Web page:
Aims: Preinvasive endocervical glandular lesions, termed cervical glandular intraepithelial neoplasia, are increasing in incidence. The distinction of cervical glandular intraepithelial neoplasia from benign mimics, especially tubo-endometrial metaplasia, endometriosis and microglandular hyperplasia, can be difficult. This study investigates the value of immunohistochemical staining with MIB1, bcl2 and p16 in the distinction of cervical glandular intraepithelial neoplasia from these benign mimics.
Methods and results: Immunohistochemical staining using the monoclonal antibodies MIB1, bcl2 and p16 was performed on cases of cervical glandular intraepithelial neoplasia (n = 21), tubo-endometrial metaplasia (n = 13), endometriosis (n = 7) and microglandular hyperplasia (n = 14). With tubo-endometrial metaplasia and microglandular hyperplasia staining with MIB1 was either negative or involved <10% of cells, while with cervical glandular intraepithelial neoplasia the majority of cases (86%) exhibited >10% positive cells. Two cases of endometriosis exhibited a MIB1 index of 10-30% while in the other cases <10% cells stained. With bcl2 the cells of microglandular hyperplasia were negative although there was staining of associated reserve cells in 43% of cases. All cases of tubo-endometrial metaplasia except one and all cases of endometriosis stained diffusely positive with bcl2. Cases of cervical glandular intraepithelial neoplasia were negative or exhibited focal staining. With p16 all cases of cervical glandular intraepithelial neoplasia exhibited diffuse strong positivity, generally involving 100% of cells, while all cases of microglandular hyperplasia were negative. Sixty-two percent of cases of tubo-endometrial metaplasia showed focal positivity, the remainder being negative. Cases of tubo-endometrial metaplasia were never diffusely positive with p16. In three cases of endometriosis there was staining of >50% of cells while the other cases were either focally positive or negative.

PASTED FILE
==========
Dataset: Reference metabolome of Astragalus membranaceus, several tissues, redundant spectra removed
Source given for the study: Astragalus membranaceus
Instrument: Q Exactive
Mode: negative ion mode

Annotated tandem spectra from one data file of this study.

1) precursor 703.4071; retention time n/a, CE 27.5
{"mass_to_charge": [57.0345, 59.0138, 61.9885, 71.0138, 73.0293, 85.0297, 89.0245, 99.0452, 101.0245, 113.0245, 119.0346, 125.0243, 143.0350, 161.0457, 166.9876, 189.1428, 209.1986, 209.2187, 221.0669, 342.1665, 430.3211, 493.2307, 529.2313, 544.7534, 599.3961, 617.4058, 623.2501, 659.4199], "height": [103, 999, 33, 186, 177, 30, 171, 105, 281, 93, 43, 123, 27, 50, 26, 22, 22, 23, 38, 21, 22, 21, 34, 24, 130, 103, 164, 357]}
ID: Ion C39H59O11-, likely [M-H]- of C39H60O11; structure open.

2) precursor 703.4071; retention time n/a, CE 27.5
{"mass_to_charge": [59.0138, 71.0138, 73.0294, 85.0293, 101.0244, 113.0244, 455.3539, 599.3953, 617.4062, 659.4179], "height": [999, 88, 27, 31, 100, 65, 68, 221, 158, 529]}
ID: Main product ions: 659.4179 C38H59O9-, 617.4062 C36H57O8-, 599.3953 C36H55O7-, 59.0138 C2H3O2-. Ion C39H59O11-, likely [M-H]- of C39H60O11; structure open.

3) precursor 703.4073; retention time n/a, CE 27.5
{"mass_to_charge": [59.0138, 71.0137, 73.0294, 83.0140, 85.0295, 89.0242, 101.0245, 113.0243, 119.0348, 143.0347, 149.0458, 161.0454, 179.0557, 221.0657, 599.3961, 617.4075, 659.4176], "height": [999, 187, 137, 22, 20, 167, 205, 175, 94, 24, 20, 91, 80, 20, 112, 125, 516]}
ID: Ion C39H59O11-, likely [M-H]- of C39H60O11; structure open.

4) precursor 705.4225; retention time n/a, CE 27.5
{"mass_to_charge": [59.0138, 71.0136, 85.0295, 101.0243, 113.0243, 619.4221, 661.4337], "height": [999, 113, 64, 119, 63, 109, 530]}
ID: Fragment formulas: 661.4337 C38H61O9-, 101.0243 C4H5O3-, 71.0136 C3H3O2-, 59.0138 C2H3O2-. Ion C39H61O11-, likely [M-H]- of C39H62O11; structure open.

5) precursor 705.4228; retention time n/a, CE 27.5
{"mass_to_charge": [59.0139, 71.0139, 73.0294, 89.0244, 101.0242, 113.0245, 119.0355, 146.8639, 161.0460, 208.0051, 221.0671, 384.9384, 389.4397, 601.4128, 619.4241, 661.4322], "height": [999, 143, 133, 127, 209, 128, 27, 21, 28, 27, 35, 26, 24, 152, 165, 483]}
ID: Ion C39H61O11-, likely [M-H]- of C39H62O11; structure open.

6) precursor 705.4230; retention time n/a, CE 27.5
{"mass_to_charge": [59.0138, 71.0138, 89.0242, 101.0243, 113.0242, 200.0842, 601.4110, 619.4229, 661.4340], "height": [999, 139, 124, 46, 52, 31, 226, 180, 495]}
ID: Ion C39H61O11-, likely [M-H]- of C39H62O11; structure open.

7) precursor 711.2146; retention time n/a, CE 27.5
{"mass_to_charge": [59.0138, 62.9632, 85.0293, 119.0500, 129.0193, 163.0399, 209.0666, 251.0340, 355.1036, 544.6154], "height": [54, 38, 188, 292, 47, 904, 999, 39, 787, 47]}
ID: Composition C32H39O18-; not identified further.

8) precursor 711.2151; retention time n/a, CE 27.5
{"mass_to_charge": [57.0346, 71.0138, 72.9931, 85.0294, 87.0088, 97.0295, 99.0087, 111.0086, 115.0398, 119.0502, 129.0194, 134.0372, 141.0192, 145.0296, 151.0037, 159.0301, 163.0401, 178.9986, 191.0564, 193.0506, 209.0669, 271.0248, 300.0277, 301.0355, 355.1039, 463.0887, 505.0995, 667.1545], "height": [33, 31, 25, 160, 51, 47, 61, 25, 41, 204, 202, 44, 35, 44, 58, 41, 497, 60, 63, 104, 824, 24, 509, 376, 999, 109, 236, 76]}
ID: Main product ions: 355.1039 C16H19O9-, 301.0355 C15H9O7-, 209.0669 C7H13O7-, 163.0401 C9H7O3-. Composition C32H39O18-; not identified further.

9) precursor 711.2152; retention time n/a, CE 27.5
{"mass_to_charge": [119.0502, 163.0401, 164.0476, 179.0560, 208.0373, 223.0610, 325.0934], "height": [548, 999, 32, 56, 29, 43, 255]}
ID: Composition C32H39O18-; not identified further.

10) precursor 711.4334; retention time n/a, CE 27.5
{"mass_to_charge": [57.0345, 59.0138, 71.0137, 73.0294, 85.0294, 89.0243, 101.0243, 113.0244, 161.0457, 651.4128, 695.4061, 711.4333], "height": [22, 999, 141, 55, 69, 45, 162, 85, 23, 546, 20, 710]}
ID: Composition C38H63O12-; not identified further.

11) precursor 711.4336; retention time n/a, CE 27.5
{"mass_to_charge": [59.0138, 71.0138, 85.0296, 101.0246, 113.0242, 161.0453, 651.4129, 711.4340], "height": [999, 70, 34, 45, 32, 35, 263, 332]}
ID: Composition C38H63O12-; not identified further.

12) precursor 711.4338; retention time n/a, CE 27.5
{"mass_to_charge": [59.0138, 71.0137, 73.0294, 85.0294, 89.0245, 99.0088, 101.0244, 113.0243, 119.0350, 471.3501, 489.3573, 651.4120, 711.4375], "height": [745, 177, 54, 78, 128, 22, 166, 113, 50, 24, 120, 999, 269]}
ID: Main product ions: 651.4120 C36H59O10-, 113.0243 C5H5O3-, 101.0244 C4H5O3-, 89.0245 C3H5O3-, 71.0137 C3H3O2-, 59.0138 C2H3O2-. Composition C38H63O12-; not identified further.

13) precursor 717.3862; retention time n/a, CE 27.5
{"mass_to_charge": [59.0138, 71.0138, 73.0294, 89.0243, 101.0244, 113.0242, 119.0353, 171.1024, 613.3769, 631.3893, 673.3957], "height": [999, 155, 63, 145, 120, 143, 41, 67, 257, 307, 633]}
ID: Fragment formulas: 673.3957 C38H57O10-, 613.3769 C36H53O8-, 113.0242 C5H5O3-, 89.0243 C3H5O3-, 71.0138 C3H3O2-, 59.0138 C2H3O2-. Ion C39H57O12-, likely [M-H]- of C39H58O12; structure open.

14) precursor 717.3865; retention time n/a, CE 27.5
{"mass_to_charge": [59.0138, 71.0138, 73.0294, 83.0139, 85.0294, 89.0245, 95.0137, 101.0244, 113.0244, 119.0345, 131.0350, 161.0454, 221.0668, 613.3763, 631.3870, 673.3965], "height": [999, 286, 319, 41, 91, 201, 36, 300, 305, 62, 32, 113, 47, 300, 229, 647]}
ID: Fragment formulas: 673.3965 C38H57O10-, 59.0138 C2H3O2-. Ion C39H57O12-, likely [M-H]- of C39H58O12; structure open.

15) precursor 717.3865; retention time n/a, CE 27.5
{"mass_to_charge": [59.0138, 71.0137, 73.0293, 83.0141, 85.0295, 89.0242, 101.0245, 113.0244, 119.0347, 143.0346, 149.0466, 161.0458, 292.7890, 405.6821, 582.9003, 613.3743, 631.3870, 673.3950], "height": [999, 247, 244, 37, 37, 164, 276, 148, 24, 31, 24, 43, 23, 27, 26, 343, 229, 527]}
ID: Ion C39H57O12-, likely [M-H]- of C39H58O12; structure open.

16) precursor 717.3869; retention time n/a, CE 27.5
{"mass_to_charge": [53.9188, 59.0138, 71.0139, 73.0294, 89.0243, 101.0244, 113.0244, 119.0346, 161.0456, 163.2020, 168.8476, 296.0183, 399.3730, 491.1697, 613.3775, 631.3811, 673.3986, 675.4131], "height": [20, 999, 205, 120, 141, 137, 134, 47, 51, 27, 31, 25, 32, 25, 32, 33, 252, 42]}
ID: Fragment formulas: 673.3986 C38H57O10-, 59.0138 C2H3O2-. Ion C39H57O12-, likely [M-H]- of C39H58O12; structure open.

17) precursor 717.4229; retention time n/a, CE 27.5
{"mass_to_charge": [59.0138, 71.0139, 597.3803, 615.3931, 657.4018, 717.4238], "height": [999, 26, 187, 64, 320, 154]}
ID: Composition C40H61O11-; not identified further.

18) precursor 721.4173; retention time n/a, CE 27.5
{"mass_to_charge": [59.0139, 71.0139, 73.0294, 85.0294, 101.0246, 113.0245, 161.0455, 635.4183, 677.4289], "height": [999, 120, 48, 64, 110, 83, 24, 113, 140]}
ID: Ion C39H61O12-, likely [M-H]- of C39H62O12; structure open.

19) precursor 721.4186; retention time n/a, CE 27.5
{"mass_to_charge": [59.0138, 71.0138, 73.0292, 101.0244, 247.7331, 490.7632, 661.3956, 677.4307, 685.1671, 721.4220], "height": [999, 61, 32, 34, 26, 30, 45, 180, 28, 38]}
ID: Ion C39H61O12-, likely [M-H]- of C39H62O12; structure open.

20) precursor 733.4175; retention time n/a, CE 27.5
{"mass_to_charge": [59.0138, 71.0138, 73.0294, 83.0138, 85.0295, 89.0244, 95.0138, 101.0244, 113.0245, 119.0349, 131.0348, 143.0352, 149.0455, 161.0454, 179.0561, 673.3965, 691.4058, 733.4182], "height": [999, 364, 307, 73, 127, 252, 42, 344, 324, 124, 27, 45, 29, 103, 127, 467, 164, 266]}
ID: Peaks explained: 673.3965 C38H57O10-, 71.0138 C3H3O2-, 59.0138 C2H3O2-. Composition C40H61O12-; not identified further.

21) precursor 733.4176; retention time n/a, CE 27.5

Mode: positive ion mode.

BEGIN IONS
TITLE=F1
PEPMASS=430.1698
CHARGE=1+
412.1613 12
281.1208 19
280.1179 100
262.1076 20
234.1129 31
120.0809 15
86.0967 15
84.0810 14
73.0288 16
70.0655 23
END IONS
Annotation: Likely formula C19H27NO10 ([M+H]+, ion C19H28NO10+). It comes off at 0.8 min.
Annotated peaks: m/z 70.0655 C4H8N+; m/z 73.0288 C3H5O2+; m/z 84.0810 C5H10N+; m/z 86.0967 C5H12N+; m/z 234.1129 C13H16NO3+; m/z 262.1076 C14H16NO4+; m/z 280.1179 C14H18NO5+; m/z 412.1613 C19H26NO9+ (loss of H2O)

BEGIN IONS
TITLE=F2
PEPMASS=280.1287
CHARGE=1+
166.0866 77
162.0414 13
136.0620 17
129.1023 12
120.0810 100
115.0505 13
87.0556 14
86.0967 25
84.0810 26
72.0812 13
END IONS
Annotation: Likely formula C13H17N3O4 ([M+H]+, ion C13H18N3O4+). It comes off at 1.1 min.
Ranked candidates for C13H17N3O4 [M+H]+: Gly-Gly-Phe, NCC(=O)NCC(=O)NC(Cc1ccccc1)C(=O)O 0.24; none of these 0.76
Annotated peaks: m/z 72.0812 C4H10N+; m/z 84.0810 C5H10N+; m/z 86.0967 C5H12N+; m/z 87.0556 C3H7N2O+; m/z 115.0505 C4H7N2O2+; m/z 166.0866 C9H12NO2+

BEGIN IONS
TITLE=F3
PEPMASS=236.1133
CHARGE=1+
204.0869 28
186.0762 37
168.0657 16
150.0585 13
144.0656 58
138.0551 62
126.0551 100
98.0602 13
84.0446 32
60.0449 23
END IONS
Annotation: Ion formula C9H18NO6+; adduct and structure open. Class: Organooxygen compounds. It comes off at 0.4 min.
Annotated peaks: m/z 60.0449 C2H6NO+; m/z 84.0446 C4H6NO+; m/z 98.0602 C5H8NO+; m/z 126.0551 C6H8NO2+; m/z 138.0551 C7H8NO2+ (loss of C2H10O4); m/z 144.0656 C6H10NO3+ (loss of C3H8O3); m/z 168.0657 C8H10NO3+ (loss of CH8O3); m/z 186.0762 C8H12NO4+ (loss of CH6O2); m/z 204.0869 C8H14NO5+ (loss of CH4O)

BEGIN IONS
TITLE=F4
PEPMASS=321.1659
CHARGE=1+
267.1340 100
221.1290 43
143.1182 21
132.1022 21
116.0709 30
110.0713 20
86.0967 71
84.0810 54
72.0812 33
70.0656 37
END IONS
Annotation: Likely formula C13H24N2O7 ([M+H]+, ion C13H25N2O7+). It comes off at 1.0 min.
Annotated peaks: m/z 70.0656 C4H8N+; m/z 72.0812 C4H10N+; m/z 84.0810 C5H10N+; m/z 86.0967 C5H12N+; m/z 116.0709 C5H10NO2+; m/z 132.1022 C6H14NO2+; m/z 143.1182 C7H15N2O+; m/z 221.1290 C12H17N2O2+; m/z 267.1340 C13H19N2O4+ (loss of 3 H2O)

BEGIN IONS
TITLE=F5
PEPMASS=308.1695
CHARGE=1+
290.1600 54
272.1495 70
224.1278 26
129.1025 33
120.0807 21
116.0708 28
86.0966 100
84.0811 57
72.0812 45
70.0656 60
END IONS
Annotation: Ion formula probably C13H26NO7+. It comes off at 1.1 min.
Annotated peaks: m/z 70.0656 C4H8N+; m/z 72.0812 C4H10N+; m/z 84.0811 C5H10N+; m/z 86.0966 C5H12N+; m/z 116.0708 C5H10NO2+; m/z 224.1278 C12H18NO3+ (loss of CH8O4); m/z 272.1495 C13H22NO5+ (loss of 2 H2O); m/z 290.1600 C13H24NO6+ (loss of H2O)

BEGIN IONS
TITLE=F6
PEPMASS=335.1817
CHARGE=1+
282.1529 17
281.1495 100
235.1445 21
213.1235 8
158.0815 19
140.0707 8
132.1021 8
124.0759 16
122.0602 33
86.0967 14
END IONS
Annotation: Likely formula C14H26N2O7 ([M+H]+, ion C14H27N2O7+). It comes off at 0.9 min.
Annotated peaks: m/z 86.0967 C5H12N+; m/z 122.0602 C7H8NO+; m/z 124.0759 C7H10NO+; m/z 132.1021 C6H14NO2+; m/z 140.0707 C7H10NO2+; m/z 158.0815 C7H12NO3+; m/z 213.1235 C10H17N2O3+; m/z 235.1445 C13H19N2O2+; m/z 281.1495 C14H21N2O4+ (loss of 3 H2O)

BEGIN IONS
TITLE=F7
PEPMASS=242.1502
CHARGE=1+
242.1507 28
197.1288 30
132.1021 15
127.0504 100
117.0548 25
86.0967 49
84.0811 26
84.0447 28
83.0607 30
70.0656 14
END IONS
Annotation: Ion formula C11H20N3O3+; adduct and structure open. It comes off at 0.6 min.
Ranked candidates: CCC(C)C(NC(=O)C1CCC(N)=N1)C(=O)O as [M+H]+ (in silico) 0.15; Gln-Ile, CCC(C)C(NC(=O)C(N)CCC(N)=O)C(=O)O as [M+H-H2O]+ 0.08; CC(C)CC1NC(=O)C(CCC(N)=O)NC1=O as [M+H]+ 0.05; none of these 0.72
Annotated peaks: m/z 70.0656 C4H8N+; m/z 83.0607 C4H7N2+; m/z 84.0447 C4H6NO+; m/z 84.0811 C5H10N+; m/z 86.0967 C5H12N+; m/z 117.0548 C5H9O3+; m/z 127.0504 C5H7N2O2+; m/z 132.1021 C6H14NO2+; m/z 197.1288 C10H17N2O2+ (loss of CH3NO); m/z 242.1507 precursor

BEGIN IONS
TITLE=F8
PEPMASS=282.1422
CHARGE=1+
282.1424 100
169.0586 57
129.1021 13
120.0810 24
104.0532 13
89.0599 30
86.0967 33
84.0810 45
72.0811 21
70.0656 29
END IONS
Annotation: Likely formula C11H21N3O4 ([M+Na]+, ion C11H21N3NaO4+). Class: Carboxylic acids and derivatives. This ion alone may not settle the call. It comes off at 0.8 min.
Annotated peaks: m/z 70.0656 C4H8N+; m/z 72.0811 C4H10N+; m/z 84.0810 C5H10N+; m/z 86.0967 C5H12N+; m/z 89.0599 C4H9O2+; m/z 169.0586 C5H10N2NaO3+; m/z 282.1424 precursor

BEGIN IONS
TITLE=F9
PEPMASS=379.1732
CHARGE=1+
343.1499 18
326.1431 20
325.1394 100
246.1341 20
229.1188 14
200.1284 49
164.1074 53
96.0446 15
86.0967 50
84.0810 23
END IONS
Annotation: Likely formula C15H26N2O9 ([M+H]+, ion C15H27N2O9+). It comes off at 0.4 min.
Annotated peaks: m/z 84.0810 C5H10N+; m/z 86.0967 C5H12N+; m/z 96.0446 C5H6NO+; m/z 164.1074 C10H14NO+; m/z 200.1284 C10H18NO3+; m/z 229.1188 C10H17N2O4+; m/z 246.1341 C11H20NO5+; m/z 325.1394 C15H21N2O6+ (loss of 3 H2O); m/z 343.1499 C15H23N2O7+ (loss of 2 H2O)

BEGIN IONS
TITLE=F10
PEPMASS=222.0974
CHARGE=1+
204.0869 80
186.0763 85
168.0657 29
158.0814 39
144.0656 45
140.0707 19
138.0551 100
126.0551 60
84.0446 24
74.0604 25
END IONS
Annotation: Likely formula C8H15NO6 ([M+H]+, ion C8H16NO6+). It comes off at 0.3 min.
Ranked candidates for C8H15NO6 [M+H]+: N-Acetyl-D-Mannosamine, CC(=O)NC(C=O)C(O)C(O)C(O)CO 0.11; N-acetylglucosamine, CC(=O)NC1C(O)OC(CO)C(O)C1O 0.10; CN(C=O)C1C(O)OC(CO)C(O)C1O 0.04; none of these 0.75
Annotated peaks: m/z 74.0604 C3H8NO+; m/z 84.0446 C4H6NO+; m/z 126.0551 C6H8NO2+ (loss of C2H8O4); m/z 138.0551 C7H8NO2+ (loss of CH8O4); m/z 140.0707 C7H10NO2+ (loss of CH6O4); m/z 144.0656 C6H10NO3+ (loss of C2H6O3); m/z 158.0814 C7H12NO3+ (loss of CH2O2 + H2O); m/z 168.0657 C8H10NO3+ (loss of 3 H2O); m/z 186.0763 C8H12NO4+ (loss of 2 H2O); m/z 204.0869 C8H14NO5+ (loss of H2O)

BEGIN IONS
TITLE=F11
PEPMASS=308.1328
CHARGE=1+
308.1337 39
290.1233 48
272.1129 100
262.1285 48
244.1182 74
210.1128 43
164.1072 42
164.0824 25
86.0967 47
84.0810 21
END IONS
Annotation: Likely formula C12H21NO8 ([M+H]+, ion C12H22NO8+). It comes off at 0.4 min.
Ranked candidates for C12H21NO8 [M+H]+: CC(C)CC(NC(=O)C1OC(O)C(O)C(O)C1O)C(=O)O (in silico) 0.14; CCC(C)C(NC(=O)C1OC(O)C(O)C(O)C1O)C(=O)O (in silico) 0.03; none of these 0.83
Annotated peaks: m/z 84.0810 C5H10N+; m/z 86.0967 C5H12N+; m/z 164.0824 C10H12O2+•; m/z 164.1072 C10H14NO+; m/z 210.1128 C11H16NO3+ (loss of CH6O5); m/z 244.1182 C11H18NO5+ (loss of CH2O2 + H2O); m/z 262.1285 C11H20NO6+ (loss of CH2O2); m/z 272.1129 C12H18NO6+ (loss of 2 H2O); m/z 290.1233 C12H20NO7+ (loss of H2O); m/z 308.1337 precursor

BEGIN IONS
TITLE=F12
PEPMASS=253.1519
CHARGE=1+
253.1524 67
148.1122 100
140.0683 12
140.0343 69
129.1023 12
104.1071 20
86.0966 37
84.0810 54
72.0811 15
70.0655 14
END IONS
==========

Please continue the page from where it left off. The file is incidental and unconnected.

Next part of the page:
Conclusions: A panel of antibodies, comprising MIB1, bcl2 and p16, is a useful adjunct to histology in distinguishing cervical glandular intraepithelial neoplasia from tubo-endometrial metaplasia, endometriosis and microglandular hyperplasia. Cases of cervical glandular intraepithelial neoplasia are diffusely positive for p16 and generally exhibit a high proliferation index with MIB1, while bcl2 is negative or, at most, focally positive. Tubo-endometrial metaplasia and endometriosis are characterized by strong diffuse positivity with bcl2 and a low proliferation index with MIB1 (although occasional cases of endometriosis show moderate proliferative activity). p16 is negative or exhibits focal positivity in tubo-endometrial metaplasia but in endometriosis there may be quite widespread positivity. Microglandular hyperplasia shows a low proliferation index with MIB1 and is negative for bcl2 and p16.